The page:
Earth

Earth, our home planet, is a beautiful blue and white ball when seen from space. The third planet from the Sun, it is the largest of the inner planets. Earth is the only planet known to support life and to have liquid water at the surface. Earth has a substantial atmosphere and magnetic field, both of which are critical for sustaining life on Earth. Earth is the innermost planet in the solar system with a natural satellite our Moon. Explore our beautiful home planet unique in our solar system - through the links in this section.

The massive 9.0 magnitude <a href="/earth/geology/quake_1.html&edu=elem">earthquake</a> off of Honshu, Japan on <a href="/headline_universe/march112011earthquaketsunami.html&edu=elem">11 March 2011</a> generated a <a href="/earth/tsunami1.html&edu=elem">tsunami</a> that exceeded 10 meters on the coast near the epicenter.  This image shows model projections for the tsunami wave height in cm which are in good agreement with the observed waves. Our thoughts and prayers are with those who were lost, and their families, as we remember this event.<p><small><em><a href="http://blogs.agu.org/wildwildscience/files/2011/03/680_20110311-TsunamiWaveHeight.jpg">NOAA Tsunami Wave Height Projections image</a></em></small></p><p>You don't normally see <a href="/space_weather/space_weather.html&edu=elem">space weather</a> forecasted on the evening news, but it does impact life on <a href="/earth/earth.html&edu=elem">Earth</a> in many ways. What are the threats posed from all of these natural disasters and how can we work to mitigate those threats beforehand? </p>
<p>Check out the materials about natural disasters in <a href="/earth/natural_hazards/when_nature_strikes.html&edu=elem">NBC Learn Videos</a>, and their earth system science connections built up by the related secondary classroom activities.</p><p><small><em>NBC Learn</em></small></p>This is an artist's conception of the
  Earth and the inner and outer <a
  href="/glossary/radiation_belts.html&edu=elem">radiation belts</a> that surround it. The Earth's radiation belts are just one part of
  the system called the <a
  href="/earth/Magnetosphere/overview.html&edu=elem">magnetosphere</a>. The radiation belts of the Earth are made up of <a
  href="/physical_science/physics/atom_particle/electron.html&edu=elem">electrons</a>,
<a
  href="/physical_science/physics/atom_particle/proton.html&edu=elem">protons</a>
  and heavier atomic ions. These particles get trapped in the <a
  href="/earth/Magnetosphere/earth_magnetic_field.html&edu=elem">magnetic field of the Earth</a>. 
These belts were <a
  href="/earth/Magnetosphere/radiation_belts_discovery.html&edu=elem">discovered</a> by James Van Allen in 1958, and so they are known as Van Allen
  Belts.<p><small><em>Courtesy of Windows to the Universe</em></small></p>An image of Hurricane Sandy taken by the GOES-13 satellite on October 28.  This category 1 <a href="/earth/Atmosphere/hurricane/hurricane.html&edu=elem">hurricane</a> was huge, spanning a horizontal distance of about one-third the US continental landmass.  The storm came onshore in New Jersey, and gradually moved northeast.  The storm disrupted the lives of tens of millions in the eastern US, doing billions of dollars in damage, resulting in over 30 deaths.  Visit the National Hurricane Center's webpage on <a href="http://www.nhc.noaa.gov/">Hurricane Sandy</a> for details.<p><small><em>Image courtesy of NASA</em></small></p>Scientists at the University of Michigan have found that <a href="/earth/polar/cryosphere_permafrost1.html&edu=elem">permafrost</a> in the <a href="/earth/polar/polar_north.html&edu=elem">Arctic</a> is extremely sensitive to sunlight.  Exposure to sunlight releases carbon gases trapped in the permafrost, including <a href="/earth/climate/earth_greenhouse.html&edu=elem">climate-warming</a> <a href="/physical_science/chemistry/carbon_dioxide.html&edu=elem">carbon dioxide</a>, to the <a href="/earth/Atmosphere/overview.html&edu=elem">atmosphere</a> much faster than previously thought.<p><small><em>George Kling, The University of Michigan</em></small></p>As permafrost thaws, the land, atmosphere, water resources, ecosystems, and human communities are affected. Coastal areas and hillsides are vulnerable to erosion by thawing of permafrost.  Thawing permafrost also causes a positive feedback to global warming, as carbon trapped within the once-frozen soils is released as <a href="/physical_science/chemistry/methane.html&edu=elem">methane</a>, a powerful <a href="/earth/climate/cli_greengas.html&edu=elem">greenhouse gas</a>.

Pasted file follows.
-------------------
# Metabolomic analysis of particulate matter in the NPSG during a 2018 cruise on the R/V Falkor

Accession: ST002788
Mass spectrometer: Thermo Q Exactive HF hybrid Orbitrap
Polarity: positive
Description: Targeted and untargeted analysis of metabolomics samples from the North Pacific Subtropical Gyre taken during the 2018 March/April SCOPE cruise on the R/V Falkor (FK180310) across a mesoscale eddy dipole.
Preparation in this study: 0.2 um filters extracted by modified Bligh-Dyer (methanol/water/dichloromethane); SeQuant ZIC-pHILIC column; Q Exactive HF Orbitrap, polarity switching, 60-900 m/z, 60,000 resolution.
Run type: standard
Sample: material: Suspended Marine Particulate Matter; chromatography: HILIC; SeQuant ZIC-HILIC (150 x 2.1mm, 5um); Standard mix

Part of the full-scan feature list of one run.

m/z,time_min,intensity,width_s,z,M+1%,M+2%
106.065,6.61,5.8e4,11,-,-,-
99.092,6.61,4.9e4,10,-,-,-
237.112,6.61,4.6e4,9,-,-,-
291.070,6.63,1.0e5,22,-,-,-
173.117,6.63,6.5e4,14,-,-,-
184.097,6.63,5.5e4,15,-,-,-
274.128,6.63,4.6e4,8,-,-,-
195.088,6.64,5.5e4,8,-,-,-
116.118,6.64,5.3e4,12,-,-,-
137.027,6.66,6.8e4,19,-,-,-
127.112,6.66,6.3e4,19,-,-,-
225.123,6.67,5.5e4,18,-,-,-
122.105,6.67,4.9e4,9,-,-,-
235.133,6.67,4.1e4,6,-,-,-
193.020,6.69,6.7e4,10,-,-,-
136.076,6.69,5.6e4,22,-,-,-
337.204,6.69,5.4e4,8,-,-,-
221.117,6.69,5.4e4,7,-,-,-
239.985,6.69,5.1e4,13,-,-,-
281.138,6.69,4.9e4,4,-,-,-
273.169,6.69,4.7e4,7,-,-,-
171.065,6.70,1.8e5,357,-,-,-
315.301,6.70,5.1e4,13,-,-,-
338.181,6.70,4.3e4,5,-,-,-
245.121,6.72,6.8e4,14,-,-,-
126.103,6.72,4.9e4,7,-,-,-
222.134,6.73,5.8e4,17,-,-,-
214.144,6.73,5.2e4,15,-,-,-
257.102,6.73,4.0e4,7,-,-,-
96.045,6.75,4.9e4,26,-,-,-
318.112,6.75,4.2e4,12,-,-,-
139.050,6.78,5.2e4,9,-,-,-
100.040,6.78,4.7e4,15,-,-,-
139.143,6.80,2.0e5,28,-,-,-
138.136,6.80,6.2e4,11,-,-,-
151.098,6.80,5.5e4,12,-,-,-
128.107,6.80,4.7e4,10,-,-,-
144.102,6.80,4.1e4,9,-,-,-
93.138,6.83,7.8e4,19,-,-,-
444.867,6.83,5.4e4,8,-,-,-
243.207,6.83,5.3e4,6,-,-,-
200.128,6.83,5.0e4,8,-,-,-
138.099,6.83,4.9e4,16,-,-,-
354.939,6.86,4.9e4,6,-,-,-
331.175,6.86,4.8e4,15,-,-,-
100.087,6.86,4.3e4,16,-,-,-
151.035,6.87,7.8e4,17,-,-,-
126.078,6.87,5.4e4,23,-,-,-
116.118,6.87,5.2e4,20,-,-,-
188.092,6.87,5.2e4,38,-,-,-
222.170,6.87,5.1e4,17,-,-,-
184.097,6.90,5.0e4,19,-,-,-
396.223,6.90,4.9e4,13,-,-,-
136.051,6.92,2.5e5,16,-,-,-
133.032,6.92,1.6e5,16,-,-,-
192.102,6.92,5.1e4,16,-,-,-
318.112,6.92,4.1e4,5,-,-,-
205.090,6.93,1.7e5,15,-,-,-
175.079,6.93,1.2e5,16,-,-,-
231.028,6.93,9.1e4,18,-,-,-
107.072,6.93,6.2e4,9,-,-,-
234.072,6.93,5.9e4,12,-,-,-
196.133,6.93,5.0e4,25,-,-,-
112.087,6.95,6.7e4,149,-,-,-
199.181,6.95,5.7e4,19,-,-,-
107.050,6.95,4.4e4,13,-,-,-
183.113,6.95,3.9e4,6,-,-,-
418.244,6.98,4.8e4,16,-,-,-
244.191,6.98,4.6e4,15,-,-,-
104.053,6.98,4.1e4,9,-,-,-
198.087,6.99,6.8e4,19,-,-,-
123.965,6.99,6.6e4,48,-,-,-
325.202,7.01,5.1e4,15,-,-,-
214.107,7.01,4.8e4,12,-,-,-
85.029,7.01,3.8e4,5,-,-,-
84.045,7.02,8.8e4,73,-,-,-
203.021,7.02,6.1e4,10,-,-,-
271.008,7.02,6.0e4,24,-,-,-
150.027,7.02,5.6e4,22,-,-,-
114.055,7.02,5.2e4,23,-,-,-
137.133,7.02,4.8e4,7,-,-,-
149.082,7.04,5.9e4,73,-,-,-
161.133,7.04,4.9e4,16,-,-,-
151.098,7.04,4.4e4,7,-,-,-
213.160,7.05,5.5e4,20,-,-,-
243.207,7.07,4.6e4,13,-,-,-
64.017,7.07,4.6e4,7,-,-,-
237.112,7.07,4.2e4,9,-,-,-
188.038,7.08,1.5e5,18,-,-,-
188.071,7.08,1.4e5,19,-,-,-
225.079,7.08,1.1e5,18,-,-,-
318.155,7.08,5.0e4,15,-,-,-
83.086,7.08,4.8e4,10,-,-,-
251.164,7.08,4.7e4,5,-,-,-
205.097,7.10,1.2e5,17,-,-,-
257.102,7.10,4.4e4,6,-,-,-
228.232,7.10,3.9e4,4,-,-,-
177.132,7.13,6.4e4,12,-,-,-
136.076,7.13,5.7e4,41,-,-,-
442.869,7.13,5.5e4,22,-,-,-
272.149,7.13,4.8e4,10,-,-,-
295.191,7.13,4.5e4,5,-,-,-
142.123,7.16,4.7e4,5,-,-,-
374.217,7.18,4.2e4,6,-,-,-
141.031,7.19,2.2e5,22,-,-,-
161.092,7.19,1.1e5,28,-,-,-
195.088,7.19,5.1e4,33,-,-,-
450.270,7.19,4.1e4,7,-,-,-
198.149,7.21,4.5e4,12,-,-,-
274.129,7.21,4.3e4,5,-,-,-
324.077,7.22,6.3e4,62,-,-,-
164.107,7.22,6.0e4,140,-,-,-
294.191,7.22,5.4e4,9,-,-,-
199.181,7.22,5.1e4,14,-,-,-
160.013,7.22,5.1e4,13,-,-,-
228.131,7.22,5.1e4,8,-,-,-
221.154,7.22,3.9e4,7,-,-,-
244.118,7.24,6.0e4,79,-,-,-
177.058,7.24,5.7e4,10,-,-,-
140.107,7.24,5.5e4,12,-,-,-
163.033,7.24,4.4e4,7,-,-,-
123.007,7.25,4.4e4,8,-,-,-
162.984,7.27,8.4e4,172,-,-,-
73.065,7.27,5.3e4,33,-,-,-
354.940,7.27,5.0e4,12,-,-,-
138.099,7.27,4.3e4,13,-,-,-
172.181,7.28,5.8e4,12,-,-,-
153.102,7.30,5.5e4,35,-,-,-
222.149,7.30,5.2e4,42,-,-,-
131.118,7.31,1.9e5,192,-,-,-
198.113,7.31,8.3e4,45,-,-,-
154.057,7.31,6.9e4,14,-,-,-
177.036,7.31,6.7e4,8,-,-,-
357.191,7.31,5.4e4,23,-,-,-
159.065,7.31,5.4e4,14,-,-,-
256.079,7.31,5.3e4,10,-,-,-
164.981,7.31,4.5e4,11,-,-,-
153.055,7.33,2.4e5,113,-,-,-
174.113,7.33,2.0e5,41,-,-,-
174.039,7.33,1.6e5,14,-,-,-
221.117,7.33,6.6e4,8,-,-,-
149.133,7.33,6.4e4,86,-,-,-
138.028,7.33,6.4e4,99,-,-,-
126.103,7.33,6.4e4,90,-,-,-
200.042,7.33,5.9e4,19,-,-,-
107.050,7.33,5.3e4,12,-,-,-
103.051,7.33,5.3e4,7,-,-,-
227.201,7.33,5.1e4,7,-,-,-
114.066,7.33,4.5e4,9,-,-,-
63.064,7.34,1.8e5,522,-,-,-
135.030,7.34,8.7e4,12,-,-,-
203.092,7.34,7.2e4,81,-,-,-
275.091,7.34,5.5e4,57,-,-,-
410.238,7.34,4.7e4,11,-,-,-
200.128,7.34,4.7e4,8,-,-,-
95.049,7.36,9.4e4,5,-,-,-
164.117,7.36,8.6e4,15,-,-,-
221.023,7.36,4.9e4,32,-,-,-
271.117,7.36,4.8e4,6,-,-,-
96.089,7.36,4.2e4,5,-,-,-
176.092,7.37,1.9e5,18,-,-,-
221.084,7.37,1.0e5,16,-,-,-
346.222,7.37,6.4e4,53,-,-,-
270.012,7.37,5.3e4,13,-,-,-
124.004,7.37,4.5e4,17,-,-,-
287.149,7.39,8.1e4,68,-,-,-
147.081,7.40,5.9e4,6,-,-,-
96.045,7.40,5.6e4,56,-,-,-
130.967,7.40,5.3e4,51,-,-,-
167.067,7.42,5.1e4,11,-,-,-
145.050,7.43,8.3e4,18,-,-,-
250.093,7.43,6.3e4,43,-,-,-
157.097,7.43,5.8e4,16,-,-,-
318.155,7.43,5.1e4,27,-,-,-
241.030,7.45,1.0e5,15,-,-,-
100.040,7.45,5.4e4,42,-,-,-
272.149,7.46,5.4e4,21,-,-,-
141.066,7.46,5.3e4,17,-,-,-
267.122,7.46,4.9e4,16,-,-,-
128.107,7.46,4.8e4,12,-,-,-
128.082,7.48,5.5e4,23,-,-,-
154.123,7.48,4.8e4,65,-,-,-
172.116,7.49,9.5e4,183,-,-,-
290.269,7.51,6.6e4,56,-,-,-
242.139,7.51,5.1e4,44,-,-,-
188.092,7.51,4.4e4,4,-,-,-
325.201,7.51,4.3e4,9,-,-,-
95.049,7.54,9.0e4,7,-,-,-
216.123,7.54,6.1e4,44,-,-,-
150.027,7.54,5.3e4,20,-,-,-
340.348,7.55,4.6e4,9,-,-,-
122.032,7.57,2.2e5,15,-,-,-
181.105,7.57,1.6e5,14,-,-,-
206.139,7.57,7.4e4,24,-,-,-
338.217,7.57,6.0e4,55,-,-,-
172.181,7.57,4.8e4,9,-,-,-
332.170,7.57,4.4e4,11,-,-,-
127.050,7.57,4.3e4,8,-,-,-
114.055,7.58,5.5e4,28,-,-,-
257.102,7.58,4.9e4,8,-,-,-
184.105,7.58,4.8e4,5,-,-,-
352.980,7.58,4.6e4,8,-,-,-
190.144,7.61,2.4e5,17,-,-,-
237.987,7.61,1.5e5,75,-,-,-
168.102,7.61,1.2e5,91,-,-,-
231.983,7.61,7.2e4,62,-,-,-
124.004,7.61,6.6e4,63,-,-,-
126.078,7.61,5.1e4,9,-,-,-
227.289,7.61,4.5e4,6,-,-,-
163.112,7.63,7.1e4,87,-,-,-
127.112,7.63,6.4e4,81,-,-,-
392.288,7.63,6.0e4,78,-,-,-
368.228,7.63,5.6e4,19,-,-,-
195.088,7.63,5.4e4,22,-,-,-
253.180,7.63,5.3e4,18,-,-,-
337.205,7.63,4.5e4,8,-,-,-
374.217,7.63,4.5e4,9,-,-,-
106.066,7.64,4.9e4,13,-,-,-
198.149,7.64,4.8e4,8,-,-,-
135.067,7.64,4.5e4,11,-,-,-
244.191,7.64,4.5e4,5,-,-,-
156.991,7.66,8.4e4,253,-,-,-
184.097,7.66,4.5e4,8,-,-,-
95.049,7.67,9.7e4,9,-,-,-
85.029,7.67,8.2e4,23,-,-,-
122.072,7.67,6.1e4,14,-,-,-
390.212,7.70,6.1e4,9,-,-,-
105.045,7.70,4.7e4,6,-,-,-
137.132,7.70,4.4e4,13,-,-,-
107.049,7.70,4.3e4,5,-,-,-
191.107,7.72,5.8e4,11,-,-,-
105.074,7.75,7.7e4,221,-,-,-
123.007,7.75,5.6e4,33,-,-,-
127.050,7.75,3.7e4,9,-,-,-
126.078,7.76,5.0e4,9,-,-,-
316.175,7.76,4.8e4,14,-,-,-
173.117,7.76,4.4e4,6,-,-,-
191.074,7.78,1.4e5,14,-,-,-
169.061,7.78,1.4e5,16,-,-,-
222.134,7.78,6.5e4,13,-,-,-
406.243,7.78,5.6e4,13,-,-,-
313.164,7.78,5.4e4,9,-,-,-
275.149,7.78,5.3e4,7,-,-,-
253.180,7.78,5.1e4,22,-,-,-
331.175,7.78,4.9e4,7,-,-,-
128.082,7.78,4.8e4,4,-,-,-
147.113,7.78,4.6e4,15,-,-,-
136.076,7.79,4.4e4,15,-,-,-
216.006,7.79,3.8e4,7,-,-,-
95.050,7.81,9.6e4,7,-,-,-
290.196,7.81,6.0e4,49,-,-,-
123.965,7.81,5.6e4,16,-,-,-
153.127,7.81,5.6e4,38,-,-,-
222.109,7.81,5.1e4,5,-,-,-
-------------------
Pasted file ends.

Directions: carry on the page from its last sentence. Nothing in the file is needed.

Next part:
Watch the NBC Learn video - <a href="/earth/changing_planet/permafrost_methane_intro.html&edu=elem">Thawing Permafrost and Methane</a> to find out more.<p><small><em>Image courtesy of the    USGS</em></small></p>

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